Someone Call Willy Wonka! We’re Running Out of Chocolate

Nov 17, 2014 at 2:47 pm |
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An Ecuadorean Pacari Chocolates employee works at the factory in southern Quito, on March 25, 2014. Pacari Chocolates is a family-owned company which produces gourmet-quality chocolate with native flavours and has won several international awards

Photo credit: RODRIGO BUENDIA/AFP/Getty Images

Where are the Oompa Loompas when you need them?

Early Monday morning, a statement was released by two of the world’s largest chocolate makers explaining the impending shortage of chocolate that will occur worldwide by 2020.

The announcement, made by Mars Inc. and Barry Callebaut, shocked chocolate lovers worldwide. The world is experiencing one of the longest production shortfalls of chocolate in nearly five decades, which will raise the price of chocolate and decrease the size of candy bars in the near future.

According to Switzerland’s Barry Callebaut Group, a significant increase in the demand of chocolate helped double chocolate prices from what they were eight years ago.

The two major factors mentioned as causes for the shortage are the decreased production of cocoa beans as well as the increase of people consuming chocolate–especially in China. China has more than doubled their chocolate sales over the past decade, although they still consume per capita about 5 percent of what the average Western European eats.

Ecuadorean Pacari Chocolate is seen at the factory in southern Quito, on March 25, 2014. Pacari Chocolates is a family-owned company which produces gourmet-quality chocolate with native flavours and has won several international awards

Photo credit: RODRIGO BUENDIA/AFP/Getty Images

But neither China or Western Europe are really the problem at large. It has to do with global cocoa production.

The Washington Post reported that “last year, the world ate roughly 70,000 metric tons more cocoa than it produced. By 2020, the two chocolate-makers warn that that number could swell to 1 million metric tons, a more than 14-fold increase; by 2030, they think the deficit could reach 2 million metric tons.”

West Africa is experiencing severe dry weather conditions that are slowing down the production of cocoa. 70 percent of the world’s cacao beans are produced in West Africa, specifically in The Ivory Coast and Ghana.

Along with the poor weather conditions in these countries, frosty pod, a fungal disease, has also affected the production of cocoa beans in a significant way. According to The International Cocoa Organization, frosty pod has destroyed between 30-40 percent of global cocoa production, not to mention the Ebola outbreak that has forced farmers and workers into quarantine, halting production of the beans.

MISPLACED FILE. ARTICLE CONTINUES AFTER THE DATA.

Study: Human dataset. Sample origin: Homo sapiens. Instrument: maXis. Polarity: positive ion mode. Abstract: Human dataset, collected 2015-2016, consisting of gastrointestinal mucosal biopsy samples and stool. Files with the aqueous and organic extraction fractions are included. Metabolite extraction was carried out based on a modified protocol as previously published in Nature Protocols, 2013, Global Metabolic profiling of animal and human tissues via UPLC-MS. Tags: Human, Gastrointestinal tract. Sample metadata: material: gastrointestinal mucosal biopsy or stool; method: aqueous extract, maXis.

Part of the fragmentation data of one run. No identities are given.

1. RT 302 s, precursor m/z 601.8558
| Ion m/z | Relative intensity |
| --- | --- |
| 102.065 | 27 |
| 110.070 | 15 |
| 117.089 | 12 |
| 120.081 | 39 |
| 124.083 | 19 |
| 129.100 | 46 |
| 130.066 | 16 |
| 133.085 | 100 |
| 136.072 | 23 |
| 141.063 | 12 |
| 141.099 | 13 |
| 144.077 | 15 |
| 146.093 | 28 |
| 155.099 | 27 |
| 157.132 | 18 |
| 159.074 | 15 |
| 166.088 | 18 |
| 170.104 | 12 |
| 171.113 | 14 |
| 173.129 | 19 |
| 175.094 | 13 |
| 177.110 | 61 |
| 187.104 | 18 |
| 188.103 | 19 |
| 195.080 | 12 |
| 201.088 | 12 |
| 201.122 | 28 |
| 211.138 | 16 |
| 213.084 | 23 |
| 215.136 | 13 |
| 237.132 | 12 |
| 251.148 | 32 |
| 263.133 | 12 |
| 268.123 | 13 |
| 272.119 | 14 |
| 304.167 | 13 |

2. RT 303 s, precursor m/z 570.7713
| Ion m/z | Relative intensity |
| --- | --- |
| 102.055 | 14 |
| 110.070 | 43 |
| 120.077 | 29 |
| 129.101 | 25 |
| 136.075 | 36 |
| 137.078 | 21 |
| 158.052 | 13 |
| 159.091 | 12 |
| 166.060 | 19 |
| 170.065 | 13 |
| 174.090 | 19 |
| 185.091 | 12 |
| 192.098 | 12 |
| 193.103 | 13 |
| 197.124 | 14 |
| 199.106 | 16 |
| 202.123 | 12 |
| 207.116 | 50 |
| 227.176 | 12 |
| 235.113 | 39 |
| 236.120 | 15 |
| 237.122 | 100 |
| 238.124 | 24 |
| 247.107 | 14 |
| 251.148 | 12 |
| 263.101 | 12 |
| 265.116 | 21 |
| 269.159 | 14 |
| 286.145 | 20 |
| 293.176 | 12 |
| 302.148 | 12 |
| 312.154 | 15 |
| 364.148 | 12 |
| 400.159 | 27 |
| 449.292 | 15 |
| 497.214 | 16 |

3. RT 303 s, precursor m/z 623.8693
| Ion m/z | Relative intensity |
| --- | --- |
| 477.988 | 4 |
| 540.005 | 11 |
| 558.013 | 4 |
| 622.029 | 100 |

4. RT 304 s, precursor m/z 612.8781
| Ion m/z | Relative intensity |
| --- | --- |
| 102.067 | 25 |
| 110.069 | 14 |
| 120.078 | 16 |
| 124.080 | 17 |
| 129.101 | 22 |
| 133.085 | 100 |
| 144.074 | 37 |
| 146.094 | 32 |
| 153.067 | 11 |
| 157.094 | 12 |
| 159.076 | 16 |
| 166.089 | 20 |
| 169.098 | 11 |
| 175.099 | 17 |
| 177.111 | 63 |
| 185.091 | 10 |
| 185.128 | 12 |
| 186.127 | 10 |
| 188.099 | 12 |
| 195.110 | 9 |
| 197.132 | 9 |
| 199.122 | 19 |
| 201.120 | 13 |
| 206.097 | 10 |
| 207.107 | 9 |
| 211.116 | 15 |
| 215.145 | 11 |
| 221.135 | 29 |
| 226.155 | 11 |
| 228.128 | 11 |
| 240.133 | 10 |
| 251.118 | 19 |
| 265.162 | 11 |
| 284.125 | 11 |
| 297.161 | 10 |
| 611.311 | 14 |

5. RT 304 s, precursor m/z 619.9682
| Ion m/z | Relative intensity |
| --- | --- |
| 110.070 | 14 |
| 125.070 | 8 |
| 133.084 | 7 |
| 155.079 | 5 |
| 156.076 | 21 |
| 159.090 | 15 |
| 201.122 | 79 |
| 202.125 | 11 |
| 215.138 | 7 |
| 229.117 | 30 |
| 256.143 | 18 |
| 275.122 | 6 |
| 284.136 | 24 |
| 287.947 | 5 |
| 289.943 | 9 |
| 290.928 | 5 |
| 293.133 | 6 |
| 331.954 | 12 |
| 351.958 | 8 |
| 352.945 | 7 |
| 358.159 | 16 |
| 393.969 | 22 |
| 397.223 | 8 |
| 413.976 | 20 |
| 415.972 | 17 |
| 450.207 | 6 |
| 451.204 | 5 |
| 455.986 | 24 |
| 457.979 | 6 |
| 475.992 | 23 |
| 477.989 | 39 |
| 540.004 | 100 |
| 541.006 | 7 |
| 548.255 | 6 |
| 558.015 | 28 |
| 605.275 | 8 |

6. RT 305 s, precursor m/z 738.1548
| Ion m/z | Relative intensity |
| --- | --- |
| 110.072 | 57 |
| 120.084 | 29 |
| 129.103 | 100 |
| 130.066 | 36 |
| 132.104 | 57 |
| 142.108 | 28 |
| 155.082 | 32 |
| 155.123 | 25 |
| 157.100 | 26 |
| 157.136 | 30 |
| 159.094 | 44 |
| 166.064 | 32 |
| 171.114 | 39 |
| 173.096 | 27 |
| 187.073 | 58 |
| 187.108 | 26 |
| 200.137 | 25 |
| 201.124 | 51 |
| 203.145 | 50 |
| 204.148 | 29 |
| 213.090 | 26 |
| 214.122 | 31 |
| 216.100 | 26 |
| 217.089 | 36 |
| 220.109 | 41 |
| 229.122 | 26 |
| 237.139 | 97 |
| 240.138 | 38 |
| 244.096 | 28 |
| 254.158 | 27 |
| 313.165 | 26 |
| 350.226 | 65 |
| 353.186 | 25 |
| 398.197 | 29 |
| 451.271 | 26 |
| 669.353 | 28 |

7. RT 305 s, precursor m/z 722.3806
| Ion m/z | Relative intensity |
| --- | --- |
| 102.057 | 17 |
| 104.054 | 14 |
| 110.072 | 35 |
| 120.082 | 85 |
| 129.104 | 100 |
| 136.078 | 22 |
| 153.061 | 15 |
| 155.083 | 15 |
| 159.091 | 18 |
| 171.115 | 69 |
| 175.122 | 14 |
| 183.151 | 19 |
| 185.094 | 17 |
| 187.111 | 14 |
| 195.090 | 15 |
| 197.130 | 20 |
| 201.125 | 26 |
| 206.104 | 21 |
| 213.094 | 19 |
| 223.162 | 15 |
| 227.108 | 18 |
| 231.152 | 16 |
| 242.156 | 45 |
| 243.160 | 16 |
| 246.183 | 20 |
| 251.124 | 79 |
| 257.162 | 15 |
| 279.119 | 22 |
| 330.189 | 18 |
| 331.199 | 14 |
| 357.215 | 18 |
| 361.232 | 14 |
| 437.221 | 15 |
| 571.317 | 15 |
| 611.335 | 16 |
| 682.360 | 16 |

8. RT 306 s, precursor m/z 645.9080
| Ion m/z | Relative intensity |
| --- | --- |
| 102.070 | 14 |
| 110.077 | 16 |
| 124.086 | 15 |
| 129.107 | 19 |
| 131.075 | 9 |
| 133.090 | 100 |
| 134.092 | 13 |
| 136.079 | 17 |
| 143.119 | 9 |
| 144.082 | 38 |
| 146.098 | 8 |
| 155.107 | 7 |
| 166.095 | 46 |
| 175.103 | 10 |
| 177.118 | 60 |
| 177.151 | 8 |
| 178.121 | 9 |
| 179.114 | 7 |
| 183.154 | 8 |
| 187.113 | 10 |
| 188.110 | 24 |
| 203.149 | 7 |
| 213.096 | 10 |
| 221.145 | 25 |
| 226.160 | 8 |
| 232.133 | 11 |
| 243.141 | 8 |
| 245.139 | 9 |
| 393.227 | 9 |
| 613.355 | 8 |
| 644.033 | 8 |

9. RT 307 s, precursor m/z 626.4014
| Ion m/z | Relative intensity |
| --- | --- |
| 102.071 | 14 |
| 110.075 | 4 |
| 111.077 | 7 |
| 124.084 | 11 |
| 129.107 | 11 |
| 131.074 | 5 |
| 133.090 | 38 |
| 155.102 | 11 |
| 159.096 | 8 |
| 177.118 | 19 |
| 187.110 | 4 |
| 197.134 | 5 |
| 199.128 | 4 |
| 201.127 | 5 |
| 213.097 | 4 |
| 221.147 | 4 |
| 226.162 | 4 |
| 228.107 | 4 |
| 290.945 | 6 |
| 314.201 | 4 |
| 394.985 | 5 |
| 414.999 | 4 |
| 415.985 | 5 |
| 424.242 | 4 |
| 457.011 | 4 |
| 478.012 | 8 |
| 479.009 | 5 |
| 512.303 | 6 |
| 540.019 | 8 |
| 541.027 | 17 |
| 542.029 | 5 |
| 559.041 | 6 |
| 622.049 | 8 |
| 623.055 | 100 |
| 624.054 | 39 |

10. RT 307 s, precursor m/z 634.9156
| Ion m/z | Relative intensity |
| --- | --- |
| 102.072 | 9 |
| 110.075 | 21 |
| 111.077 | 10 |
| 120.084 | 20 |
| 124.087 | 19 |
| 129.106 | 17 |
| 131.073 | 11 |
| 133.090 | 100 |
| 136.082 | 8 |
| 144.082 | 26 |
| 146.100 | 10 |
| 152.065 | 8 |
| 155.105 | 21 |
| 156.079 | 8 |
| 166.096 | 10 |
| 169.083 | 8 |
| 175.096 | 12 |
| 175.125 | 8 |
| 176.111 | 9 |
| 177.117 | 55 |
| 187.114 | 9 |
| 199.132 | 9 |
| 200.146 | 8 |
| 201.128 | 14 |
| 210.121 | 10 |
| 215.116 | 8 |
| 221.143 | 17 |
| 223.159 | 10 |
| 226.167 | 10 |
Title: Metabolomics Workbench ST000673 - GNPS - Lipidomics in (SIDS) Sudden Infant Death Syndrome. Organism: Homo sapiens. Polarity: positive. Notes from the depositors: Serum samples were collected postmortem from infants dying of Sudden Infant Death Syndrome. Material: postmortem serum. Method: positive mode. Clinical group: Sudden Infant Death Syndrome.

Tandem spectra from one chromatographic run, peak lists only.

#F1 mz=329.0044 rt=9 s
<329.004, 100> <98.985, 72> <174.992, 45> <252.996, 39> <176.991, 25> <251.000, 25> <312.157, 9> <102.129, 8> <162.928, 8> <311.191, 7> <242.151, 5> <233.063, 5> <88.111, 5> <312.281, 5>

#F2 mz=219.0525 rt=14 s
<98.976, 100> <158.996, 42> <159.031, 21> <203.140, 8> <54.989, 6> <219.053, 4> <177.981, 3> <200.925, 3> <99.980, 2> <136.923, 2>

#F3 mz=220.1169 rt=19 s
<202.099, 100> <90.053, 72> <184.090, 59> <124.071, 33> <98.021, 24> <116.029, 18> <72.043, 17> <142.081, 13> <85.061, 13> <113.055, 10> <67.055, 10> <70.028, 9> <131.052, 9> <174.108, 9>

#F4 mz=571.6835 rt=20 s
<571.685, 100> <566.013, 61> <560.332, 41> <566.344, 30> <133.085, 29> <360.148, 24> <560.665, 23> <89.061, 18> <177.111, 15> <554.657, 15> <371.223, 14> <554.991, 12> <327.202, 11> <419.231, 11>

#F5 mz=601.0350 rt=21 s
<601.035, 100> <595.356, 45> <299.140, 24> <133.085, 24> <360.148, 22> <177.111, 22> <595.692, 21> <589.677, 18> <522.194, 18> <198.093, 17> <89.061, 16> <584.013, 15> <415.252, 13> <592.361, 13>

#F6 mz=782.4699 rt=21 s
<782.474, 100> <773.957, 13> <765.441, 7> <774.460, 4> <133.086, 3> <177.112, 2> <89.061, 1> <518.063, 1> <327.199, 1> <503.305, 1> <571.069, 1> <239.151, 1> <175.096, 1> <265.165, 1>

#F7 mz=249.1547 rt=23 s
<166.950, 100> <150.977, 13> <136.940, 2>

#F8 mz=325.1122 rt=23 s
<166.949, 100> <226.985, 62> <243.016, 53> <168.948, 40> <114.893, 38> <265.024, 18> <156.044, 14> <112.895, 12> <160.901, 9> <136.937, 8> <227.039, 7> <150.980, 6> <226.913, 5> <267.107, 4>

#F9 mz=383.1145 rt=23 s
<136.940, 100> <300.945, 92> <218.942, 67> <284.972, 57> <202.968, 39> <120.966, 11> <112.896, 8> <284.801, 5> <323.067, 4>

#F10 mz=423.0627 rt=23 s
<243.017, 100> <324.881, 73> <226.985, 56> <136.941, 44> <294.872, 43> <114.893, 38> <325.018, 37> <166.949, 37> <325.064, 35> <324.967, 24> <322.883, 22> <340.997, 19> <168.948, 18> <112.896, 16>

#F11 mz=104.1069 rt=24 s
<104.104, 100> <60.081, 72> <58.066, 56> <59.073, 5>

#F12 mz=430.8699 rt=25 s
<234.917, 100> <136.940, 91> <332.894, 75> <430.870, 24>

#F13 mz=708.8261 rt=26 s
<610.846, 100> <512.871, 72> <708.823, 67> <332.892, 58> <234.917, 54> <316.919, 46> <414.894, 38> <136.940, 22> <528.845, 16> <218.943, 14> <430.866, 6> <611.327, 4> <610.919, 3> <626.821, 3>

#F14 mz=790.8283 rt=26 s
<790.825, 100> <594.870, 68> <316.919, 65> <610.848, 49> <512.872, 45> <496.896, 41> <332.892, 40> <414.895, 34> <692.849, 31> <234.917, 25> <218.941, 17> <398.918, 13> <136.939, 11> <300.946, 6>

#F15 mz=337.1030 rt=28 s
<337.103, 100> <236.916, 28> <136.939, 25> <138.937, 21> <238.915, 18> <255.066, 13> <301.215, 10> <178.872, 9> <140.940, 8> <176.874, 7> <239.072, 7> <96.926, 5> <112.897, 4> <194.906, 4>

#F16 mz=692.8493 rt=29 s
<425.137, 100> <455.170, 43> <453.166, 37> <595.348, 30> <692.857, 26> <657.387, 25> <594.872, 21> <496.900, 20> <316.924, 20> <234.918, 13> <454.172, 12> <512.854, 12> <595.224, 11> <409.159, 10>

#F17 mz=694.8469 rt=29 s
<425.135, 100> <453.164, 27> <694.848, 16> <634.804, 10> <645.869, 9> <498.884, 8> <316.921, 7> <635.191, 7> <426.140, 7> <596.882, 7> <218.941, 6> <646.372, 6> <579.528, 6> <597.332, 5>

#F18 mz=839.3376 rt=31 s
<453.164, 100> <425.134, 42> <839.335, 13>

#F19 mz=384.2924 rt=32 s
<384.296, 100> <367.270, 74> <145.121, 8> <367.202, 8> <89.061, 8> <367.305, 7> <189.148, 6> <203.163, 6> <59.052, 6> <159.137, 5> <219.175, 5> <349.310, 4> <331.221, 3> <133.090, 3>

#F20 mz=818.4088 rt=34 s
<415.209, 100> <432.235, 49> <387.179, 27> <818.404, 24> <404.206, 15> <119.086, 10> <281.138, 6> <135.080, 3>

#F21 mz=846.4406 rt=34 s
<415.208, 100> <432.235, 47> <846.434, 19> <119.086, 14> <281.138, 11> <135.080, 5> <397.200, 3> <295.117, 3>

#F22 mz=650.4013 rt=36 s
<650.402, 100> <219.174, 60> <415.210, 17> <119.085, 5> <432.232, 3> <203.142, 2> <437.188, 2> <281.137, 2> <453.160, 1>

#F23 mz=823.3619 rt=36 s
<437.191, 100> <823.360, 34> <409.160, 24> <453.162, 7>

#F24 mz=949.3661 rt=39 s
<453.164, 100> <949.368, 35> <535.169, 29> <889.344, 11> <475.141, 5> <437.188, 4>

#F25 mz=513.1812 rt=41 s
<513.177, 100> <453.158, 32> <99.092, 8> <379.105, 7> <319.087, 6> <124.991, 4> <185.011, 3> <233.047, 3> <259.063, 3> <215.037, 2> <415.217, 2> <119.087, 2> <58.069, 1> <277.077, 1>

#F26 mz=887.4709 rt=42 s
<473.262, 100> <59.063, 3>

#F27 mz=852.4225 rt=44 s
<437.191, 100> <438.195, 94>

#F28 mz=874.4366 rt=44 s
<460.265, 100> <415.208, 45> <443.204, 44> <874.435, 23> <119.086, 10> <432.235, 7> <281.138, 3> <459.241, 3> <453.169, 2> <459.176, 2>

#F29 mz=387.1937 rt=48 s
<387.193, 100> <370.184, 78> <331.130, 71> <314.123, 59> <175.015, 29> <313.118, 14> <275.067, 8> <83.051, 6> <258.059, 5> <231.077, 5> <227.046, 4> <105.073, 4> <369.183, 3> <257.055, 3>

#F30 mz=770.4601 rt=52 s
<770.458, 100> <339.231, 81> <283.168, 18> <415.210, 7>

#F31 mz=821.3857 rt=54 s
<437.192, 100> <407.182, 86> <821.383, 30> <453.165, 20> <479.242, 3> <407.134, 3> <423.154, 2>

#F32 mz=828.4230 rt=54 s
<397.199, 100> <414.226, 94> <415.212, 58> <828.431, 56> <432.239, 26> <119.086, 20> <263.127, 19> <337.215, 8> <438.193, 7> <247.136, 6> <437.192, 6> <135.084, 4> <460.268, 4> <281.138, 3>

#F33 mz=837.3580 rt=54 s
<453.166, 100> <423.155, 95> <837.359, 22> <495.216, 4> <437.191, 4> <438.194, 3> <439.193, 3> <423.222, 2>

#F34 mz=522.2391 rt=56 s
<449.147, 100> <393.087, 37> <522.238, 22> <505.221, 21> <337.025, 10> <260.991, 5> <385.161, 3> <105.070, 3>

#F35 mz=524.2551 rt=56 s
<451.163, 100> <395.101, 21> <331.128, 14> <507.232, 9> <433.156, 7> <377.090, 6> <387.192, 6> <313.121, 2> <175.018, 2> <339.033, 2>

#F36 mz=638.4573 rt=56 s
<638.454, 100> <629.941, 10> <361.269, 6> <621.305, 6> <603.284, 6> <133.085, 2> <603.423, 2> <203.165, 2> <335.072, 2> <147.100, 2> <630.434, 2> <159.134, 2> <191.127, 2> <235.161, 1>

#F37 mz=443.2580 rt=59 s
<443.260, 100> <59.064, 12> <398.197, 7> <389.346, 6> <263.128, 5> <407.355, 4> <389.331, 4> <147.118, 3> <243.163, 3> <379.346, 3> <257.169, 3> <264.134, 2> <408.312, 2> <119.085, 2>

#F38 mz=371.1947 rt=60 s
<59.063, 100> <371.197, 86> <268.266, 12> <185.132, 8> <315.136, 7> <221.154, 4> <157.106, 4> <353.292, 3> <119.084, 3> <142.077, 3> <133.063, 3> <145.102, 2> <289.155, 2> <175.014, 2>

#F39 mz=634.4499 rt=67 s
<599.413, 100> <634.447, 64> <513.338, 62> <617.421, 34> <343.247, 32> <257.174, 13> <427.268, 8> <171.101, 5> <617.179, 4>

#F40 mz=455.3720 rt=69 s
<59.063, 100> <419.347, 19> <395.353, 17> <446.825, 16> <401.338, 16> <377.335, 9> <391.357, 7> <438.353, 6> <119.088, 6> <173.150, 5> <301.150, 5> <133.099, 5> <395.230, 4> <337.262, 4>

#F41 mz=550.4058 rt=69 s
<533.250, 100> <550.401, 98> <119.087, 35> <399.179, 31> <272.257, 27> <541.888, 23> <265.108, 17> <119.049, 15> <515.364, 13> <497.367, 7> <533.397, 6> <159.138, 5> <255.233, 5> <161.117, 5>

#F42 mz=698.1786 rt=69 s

Hershey's chocolate bars are shown on July 16, 2014 in Chicago, Illinois. Hershey Co., the No.1 candy producer in the U.S., is raising the price of its chocolate by 8 percent due to the rising cost of cocoa. This is the company's fist price increase in three years

Photo Illustration by Scott Olson/Getty Images

These two major chocolate producers have also registered an increase in the popularity of dark chocolate–which takes more cocoa to create than the average milk chocolate candy bar.

Researchers are figuring out longterm solutions for the shortage of cocoa beans. They are working towards creating trees that produce a larger supply of cacao beans than traditional trees. However, genetically modifying the cocoa trees will also change the taste of the chocolate produced, and some believe for the worst.

This may be the only immediate solution to the lack of supply. In the meantime, Mars Chocolate Inc. “opened a £170million new plant in Kansas earlier this year to meet rising demand, and last month Barry Callebaut announced it would pour £7.3million into its factory in Sao Paulo, Brazil,” according to DailyMail.

If you are afraid of missing out on that delicious, original taste, start stashing those candy bars now! Buy in bulk, hide your stash, and tell no one. Watch the video below for some eye candy.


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